Bench­marks and per­for­mance fees

Finweek English Edition - - Property Compass - Clare John­son Pru­den­tial Port­fo­lio Man­agers

THE ROLE OF BENCH­MARKS in port­fo­lio man­age­ment and per­for­mance mea­sure­ment is reg­u­larly dis­cussed but it’s less fre­quent to see a dis­cus­sion of the im­pact that bench­mark choice has on the fees an in­vest­ment man­ager col­lects from his clients. The part of man­ager fee struc­tures that’s im­pacted by bench­mark choice is per­for­mance fees, since those are usu­ally levied on ex­cess per­for­mance rel­a­tive to a pre-spec­i­fied bench­mark.

In his pa­per Eval­u­at­ingBench­mark Qual­ity ,1 Jef­frey Bai­ley states that a de­sir­able bench­mark should have, among other things, high over­lap with the man­ager’s port­fo­lio, high power (in the sta­tis­ti­cal sense) to ex­plain the port­fo­lio’s re­turns and a struc­ture that re­flects the man­ager’s style bias. So when the style is out­per­form­ing the mar­ket so too should the bench­mark. More­over, whether or not the man­ager can beat the bench­mark shouldn’t be de­pen­dent on whether or not his par­tic­u­lar style is in favour. A port­fo­lio man­aged to a high qual­ity bench­mark will have lower tracking er­ror than when the tracking er­ror is mea­sured against the mar­ket port­fo­lio.

It’s those char­ac­ter­is­tics when viewed in com­bi­na­tion that are rel­e­vant in the con­text of the per­for­mance fee de­bate. Not only should the con­stituents of the bench­mark rep­re­sent the uni­verse in which the man­ager in­tends to play but the risk char­ac­ter­is­tics of the bench­mark ‒ de­ter­mined by its con­stituents, com­po­si­tion and style bias ‒ should also bear a re­la­tion to the port­fo­lio the in­vest­ment man­ager in­tends to con­struct.

In­vest­ment man­age­ment fee struc­tures typ­i­cally have two parts: • A base fee: that’s an es­sen­tial

com­po­nent of the fee struc­ture. If the base fee is too low the pres­ence of a per­for­mance fee may give the fund man­ager in­cen­tives to as­sume un­nec­es­sary risks in or­der to achieve a higher level of fee in­come, or even to cover the daily run­ning costs of the fund. • An op­tional per­for­mance or in­cen­tive fee, usu­ally de­fined by the bench­mark or hur­dle rate against which the man­ager’s per­for­mance will be mea­sured and the par­tic­i­pa­tion rate (the per­cent­age of the per­for­mance above the bench­mark that the man­ager will keep). The per­for­mance fee bench­mark or hur­dle rate may or may not be dif­fer­ent from the bench­mark against which the man­ager runs his fund. Per­for­mance fee struc­tures are most com­mon in the hedge fund world, can be found in some pen­sion fund man­dates and are be­com­ing in­creas­ingly preva­lent in cer­tain cat­e­gories of col­lec­tive in­vest­ment schemes aimed at re­tail in­vestors.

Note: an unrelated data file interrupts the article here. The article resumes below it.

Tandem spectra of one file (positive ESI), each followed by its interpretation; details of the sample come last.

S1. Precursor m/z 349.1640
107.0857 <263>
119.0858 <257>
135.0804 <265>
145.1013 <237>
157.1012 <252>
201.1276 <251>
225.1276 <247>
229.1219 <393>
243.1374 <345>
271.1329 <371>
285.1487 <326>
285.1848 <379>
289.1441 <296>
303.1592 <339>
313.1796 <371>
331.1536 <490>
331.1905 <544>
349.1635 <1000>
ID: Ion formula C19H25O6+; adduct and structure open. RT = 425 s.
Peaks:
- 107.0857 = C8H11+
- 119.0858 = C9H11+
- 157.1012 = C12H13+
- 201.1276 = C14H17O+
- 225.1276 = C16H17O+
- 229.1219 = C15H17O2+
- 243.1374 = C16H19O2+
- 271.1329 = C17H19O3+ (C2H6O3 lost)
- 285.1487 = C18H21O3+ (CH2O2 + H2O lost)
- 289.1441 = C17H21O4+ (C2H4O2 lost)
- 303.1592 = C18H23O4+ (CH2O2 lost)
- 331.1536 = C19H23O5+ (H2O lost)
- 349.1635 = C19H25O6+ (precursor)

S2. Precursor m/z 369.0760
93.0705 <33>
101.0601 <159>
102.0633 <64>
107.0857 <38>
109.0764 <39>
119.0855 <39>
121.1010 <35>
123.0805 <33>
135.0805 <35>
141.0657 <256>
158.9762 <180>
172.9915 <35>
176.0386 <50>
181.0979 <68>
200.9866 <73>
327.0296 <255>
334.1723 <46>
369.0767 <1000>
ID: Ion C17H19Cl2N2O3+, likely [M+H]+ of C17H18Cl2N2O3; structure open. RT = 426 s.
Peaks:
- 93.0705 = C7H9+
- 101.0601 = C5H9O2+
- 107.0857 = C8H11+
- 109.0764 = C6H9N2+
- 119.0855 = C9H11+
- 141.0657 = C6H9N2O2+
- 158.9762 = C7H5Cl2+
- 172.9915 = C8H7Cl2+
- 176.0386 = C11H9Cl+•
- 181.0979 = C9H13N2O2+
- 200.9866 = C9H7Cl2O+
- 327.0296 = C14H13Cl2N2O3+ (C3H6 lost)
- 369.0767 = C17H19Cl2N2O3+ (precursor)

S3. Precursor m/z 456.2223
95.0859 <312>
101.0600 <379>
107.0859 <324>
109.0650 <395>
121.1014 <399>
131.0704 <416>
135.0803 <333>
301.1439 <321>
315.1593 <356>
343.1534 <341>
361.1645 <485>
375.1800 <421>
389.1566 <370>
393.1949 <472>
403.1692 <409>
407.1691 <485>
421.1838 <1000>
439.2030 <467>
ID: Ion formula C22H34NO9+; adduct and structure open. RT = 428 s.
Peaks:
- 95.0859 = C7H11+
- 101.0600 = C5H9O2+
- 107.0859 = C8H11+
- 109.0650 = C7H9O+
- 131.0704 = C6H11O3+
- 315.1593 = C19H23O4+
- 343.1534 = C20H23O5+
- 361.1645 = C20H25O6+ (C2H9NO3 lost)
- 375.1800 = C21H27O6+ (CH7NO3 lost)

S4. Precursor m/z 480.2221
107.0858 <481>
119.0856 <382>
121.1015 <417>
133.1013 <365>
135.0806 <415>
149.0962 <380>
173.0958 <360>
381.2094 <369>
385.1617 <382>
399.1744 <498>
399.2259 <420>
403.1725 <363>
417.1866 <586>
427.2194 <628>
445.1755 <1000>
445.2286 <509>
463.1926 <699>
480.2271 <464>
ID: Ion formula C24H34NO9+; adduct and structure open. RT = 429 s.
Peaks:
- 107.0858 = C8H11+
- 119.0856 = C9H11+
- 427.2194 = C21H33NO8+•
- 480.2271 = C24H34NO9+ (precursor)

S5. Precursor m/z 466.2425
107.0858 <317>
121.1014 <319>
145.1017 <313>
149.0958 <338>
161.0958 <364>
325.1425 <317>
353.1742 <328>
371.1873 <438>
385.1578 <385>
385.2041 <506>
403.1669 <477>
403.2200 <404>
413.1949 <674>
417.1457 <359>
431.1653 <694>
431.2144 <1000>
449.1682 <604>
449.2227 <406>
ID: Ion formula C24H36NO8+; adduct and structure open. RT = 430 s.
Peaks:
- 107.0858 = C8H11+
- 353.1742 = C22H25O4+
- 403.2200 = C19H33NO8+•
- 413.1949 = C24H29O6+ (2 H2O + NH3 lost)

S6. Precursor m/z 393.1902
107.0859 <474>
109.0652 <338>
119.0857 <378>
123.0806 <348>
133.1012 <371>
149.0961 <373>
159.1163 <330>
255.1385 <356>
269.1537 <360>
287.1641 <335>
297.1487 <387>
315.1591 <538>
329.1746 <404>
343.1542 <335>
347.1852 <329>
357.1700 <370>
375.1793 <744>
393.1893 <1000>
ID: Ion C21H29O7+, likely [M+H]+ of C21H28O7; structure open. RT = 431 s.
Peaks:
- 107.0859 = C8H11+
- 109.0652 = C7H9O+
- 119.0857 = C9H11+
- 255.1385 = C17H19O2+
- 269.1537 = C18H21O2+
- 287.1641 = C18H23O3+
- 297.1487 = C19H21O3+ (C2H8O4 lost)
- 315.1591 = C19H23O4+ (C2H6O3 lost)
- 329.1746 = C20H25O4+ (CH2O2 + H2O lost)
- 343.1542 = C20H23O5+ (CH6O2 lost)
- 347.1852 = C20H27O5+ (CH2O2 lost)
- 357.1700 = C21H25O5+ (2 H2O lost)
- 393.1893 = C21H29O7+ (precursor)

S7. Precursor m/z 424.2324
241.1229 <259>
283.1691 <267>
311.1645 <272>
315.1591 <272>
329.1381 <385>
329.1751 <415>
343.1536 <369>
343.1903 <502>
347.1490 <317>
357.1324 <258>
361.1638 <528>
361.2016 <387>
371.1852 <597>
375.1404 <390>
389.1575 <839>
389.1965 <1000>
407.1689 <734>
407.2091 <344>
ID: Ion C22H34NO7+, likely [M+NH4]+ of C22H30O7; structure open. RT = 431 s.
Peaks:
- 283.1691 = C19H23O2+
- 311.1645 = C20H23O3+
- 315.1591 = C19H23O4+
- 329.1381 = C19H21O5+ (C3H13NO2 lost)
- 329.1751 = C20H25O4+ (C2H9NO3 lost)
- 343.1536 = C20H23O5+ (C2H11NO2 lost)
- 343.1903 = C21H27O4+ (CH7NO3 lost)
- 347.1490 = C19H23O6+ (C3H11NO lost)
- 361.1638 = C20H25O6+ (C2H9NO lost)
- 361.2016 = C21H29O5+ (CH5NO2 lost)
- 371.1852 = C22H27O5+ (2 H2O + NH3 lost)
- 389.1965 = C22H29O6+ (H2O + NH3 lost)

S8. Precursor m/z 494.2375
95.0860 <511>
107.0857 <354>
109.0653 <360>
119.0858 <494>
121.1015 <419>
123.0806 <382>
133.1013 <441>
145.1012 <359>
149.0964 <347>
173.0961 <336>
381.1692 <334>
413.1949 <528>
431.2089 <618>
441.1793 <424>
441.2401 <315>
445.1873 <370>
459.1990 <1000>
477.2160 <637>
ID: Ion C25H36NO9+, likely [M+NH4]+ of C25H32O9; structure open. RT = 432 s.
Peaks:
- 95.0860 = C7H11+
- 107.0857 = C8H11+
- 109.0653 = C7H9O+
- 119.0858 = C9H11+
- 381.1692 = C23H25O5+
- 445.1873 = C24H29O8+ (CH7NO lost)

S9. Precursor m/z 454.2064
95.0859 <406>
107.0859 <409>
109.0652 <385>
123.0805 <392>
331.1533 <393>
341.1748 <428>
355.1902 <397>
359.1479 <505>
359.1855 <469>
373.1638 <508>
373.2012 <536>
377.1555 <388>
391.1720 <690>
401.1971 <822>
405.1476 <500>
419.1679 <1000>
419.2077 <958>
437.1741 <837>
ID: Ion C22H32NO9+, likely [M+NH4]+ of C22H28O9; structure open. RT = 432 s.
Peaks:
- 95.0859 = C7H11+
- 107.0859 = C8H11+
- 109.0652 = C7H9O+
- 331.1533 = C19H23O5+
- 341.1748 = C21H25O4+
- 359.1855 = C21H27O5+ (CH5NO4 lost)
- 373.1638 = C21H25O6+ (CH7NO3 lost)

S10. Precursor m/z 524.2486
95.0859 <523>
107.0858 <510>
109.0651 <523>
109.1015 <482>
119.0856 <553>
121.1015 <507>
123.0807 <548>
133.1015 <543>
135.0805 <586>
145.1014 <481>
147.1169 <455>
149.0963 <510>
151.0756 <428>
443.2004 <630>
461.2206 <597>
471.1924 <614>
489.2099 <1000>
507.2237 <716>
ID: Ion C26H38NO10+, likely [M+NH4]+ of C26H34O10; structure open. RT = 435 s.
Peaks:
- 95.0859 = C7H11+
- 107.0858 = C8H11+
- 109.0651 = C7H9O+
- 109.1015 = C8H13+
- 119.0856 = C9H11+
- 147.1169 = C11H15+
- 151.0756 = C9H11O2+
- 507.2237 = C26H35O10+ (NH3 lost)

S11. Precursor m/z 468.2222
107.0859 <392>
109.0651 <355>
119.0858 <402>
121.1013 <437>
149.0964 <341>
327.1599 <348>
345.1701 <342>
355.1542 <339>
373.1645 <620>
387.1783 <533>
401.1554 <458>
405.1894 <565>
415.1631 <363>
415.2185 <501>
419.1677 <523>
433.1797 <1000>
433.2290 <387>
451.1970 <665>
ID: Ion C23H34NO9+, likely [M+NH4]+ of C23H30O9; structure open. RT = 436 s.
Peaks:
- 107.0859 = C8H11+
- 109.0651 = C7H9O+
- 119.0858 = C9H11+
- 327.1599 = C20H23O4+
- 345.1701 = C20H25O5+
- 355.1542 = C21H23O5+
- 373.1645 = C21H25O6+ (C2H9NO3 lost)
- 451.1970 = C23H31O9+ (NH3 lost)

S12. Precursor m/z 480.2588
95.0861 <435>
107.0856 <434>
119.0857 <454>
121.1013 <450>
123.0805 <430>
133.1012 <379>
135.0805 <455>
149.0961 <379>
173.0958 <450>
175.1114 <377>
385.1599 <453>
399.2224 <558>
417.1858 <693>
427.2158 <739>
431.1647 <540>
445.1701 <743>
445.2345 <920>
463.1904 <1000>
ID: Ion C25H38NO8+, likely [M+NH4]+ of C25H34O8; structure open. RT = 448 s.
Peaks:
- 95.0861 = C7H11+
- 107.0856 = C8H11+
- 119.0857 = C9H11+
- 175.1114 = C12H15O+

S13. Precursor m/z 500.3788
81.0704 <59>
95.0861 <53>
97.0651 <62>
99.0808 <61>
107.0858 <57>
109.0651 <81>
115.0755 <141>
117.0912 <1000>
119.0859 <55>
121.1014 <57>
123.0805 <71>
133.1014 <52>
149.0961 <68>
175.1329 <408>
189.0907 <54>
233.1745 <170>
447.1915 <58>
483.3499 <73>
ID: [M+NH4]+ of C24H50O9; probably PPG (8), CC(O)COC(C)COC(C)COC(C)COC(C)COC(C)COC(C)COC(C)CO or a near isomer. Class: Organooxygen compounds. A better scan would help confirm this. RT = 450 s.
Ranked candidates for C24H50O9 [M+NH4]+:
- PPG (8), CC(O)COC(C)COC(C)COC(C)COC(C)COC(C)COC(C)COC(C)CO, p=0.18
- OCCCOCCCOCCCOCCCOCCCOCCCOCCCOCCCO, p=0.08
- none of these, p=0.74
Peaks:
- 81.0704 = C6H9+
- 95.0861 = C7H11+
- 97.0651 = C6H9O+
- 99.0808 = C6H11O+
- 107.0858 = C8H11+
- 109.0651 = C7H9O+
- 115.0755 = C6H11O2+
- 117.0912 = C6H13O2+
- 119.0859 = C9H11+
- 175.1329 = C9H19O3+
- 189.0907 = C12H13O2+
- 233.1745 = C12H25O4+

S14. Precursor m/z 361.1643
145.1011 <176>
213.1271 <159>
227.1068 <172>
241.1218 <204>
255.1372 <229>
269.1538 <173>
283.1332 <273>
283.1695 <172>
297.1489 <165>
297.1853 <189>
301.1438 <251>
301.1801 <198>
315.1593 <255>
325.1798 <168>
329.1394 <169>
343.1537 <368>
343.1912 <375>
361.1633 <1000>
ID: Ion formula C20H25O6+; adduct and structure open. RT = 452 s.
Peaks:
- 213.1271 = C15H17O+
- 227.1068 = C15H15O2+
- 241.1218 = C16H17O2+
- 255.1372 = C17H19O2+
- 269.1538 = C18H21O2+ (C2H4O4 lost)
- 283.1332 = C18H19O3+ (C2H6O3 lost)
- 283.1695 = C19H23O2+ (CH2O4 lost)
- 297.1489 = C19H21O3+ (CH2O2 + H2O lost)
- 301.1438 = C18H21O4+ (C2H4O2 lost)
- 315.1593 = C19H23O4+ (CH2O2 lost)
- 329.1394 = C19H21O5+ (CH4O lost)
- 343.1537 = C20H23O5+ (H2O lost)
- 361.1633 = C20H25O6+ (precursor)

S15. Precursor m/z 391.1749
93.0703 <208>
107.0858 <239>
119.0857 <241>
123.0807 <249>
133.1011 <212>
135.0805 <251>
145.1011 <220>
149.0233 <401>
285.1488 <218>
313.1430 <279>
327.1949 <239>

The hedge fund and seg­re­gated in­vest­ment per­for­mance fee is usu­ally per­fectly fair, in the sense that the in­vestor doesn’t pay more per­for­mance fee than is jus­ti­fi­able in terms of the rand ex­cess per­for­mance earned on his in­vest­ment. That’s pos­si­ble be­cause there’s usu­ally a small client base and fixed in­vest­ment/re­demp­tion dates (in a hedge fund) or a sin­gle client (as in the case of a pen­sion fund), mak­ing the ap­pli­ca­tion of a high wa­ter mark fea­si­ble. That pre­vents an in­vestor from pay­ing more than once for the same ex­cess per­for­mance (for ex­am­ple, for re­trac­ing per­for­mance lost in a prior pe­riod of un­der­per­for­mance).

Man­agers who want to levy per­for­mance fees on their unit trust clients are faced with unique chal­lenges. While it’s easy to cal­cu­late the ex­cess per­for­mance earned against a bench­mark be­tween two spec­i­fied dates, it’s less easy to en­sure in­vestors aren’t prej­u­diced or ad­van­taged on the ba­sis of the net as­set value when they in­vested. It’s im­pos­si­ble to track the units held by in­di­vid­ual in­vestors in the same way an ad­min­is­tra­tor tracks the in­di­vid­ual se­ries of the in­vestors in a hedge fund, thus ren­der­ing high wa­ter marks im­prac­ti­ca­ble for a col­lec­tive in­vest­ment scheme. The na­ture of the bench­mark and the method that fees are levied be­come es­sen­tial in that sit­u­a­tion.

The va­garies of per­for­mance fee struc­tures are the sub­ject for an­other dis­cus­sion: what we’ll con­sider here is the choice of an ap­pro­pri­ate bench­mark.

It’s well known that a stan­dard per­for­mance fee struc­ture can be thought of as a call op­tion on the per­for­mance of the fund. If the fund un­der­per­forms the bench­mark, the man­ager is not pe­nalised; but if the fund out­per­forms he col­lects 20% (say) of that ex­cess per­for­mance as fees.

The strike price of the op­tion is the bench­mark per­for­mance or hur­dle rate; the term is the mea­sure­ment pe­riod over which ex­cess per­for­mance is cal­cu­lated; the un­der­ly­ing in­stru­ment is the fund’s per­for­mance; and the volatil­ity is the volatil­ity of the dif­fer­ence be­tween the fund’s re­turns and its bench­mark ‒ in other words, the tracking er­ror of the fund. (See graph1).

Vanilla call and put op­tions in­crease in value as volatil­ity rises, es­sen­tially be­cause ex­tra volatil­ity in the un­der­ly­ing in­stru­ment in­creases the prob­a­bil­ity the op­tion will be in the money at the end of its term, mak­ing the op­tion more valu­able. The im­pli­ca­tion is that the long call op­tion the fund man­ager holds on his fund’s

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